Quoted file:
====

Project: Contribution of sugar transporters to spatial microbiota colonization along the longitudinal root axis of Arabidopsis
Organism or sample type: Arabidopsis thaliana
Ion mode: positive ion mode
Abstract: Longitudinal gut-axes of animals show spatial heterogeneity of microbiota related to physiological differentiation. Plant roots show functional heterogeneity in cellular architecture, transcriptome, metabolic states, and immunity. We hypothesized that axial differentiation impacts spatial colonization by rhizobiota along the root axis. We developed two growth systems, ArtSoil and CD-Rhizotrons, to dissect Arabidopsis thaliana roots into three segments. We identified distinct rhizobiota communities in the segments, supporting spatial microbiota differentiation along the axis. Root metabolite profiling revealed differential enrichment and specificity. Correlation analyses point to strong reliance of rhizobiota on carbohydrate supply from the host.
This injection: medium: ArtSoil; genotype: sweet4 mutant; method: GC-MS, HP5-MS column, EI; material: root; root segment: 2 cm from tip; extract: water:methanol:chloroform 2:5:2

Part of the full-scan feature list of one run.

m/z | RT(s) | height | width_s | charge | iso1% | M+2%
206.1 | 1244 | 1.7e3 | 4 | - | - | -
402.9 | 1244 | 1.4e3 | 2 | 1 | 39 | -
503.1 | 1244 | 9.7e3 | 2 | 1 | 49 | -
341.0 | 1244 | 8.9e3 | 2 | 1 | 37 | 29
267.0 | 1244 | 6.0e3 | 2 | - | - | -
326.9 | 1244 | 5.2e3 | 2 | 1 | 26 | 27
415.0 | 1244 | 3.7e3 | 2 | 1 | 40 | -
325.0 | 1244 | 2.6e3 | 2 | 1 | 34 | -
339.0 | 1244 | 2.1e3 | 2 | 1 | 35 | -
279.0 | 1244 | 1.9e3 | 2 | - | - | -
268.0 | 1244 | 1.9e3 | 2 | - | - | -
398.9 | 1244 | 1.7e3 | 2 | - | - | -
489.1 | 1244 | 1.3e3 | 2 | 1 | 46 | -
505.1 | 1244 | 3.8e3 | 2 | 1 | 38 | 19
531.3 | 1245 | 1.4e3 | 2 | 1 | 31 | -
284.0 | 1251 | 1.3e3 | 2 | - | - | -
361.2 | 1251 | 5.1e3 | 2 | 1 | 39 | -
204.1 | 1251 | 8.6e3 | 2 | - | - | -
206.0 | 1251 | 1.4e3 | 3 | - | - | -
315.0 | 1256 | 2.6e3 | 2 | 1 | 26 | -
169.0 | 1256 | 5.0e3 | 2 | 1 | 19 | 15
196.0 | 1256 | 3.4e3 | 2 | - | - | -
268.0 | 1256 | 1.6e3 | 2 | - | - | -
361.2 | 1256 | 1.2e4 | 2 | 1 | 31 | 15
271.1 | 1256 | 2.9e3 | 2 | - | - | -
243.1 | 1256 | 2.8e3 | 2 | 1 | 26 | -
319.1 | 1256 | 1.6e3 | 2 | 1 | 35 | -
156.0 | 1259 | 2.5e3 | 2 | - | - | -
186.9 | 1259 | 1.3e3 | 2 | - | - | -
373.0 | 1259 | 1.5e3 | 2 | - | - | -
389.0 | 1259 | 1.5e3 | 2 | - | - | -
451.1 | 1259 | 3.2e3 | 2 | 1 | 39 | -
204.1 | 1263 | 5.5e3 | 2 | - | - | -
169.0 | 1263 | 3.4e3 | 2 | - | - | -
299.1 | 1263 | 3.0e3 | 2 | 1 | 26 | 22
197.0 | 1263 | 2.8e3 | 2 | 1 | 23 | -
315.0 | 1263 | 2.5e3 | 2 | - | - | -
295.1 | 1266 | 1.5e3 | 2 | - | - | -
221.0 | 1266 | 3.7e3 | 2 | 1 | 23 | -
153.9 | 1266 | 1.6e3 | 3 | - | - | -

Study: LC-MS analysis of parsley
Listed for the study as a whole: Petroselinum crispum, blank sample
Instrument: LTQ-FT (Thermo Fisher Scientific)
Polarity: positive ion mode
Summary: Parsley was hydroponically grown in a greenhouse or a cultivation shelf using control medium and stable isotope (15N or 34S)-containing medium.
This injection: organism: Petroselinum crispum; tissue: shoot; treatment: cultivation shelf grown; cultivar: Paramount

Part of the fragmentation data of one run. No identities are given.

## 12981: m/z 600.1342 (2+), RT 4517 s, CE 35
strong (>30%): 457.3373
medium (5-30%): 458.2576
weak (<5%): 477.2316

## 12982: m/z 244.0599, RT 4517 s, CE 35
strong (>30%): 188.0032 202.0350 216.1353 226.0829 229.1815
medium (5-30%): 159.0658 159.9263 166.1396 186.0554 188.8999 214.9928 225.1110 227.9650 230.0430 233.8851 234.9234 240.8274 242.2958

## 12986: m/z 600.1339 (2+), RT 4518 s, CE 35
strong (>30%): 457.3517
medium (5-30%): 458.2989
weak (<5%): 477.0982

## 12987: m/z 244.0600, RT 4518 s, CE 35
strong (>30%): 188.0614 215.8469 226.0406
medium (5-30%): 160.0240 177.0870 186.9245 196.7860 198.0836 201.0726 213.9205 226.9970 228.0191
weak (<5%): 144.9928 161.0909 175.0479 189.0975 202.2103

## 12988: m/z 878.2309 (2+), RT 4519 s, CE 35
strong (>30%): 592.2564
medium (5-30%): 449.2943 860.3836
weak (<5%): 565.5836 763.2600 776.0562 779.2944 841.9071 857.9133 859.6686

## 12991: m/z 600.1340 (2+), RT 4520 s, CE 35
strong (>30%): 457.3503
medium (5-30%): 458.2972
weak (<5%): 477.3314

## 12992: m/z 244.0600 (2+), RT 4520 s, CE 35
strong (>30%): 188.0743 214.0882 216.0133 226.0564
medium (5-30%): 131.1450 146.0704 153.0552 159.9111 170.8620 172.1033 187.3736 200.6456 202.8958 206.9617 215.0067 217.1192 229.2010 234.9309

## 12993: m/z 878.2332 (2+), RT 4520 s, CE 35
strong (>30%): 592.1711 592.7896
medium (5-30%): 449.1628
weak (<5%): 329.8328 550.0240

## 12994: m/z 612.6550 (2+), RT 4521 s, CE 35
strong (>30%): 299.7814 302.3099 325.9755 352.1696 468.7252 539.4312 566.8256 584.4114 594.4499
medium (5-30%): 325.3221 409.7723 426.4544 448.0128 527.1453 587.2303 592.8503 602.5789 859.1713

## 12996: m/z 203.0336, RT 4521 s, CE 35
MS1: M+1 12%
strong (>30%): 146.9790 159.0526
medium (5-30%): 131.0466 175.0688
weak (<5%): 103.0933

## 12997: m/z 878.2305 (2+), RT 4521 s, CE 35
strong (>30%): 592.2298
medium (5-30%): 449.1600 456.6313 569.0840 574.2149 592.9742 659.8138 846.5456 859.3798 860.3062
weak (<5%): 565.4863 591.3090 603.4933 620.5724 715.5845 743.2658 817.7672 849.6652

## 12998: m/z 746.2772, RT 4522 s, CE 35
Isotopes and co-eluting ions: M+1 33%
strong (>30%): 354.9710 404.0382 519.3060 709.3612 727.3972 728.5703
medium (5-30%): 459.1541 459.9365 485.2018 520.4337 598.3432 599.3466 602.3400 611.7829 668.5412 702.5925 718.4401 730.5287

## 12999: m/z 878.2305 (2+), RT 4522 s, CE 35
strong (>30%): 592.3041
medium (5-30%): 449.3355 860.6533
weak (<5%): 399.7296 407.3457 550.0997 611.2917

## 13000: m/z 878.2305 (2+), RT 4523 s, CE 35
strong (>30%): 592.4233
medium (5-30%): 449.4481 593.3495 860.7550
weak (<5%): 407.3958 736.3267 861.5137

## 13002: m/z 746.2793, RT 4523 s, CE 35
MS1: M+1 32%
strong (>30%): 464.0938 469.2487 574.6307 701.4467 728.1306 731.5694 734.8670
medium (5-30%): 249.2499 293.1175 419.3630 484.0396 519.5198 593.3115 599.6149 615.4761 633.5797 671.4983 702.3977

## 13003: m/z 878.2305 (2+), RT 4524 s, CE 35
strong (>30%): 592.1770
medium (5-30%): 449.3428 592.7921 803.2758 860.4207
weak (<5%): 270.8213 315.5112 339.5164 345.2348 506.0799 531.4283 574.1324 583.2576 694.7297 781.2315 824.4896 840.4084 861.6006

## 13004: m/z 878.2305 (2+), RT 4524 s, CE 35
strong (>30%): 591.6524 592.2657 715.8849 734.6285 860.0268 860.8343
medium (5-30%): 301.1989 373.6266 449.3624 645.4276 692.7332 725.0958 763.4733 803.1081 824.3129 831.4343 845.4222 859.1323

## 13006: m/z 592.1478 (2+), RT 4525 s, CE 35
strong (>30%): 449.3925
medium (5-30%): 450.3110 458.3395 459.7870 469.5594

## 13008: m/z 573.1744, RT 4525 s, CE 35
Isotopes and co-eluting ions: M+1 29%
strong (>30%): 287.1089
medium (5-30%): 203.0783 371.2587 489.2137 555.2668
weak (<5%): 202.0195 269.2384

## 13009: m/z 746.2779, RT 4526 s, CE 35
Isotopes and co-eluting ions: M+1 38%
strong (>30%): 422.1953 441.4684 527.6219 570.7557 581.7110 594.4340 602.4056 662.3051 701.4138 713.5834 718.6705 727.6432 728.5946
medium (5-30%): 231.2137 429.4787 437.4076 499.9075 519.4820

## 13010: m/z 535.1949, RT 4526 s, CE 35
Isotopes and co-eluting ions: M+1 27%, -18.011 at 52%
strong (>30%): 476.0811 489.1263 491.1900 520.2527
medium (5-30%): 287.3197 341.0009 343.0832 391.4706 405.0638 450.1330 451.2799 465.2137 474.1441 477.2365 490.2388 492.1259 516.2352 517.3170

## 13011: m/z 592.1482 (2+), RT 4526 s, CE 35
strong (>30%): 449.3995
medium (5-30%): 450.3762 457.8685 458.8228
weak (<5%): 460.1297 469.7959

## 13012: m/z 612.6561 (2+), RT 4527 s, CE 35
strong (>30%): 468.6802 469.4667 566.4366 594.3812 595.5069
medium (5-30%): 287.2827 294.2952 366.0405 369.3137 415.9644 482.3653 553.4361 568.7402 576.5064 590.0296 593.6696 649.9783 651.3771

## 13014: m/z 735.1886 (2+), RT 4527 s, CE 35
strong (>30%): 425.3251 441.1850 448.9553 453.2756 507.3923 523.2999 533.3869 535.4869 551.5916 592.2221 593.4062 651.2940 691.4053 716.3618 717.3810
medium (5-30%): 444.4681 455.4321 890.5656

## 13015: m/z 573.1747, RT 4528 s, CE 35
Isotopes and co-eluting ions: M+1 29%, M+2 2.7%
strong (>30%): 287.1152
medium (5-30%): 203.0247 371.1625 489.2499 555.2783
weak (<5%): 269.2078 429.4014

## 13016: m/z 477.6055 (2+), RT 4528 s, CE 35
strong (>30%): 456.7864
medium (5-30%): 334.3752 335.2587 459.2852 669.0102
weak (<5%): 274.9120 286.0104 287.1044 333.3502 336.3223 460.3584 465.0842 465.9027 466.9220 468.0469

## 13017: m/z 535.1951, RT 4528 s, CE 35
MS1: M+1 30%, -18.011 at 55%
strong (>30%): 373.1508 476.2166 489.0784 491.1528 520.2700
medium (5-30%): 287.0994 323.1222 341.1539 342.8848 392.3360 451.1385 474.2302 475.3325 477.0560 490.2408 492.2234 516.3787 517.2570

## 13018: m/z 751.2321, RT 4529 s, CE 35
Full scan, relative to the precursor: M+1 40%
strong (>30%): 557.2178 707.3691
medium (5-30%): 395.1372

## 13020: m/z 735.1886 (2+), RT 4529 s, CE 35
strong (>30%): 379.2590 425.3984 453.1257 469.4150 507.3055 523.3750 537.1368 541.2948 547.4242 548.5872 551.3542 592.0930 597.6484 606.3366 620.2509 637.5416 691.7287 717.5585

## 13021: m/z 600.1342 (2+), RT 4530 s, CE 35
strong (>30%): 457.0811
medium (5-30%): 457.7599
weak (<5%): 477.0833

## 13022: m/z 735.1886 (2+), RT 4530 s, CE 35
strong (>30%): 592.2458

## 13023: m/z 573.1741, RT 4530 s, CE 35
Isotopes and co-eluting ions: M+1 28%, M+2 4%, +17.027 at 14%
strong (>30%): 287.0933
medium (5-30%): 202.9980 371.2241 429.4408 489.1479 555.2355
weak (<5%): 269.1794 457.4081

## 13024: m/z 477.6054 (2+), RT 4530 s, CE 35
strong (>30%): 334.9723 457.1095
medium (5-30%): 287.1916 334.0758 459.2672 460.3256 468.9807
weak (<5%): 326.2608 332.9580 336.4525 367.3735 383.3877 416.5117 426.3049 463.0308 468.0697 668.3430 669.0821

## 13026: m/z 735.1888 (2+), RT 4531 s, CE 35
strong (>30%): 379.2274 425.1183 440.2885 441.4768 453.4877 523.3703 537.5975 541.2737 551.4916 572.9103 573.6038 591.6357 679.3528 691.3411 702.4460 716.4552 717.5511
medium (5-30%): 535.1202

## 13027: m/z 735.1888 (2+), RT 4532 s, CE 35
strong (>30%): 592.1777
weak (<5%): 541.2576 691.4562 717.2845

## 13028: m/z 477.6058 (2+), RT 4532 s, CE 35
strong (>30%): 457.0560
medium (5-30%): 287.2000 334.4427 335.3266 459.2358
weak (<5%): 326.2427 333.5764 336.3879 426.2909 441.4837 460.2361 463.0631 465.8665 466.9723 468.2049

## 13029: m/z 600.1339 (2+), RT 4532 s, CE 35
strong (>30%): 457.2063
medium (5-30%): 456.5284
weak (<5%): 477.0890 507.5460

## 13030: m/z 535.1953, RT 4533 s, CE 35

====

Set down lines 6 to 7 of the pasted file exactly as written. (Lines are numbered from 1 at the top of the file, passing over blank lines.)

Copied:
Part of the full-scan feature list of one run.

m/z | RT(s) | height | width_s | charge | iso1% | M+2%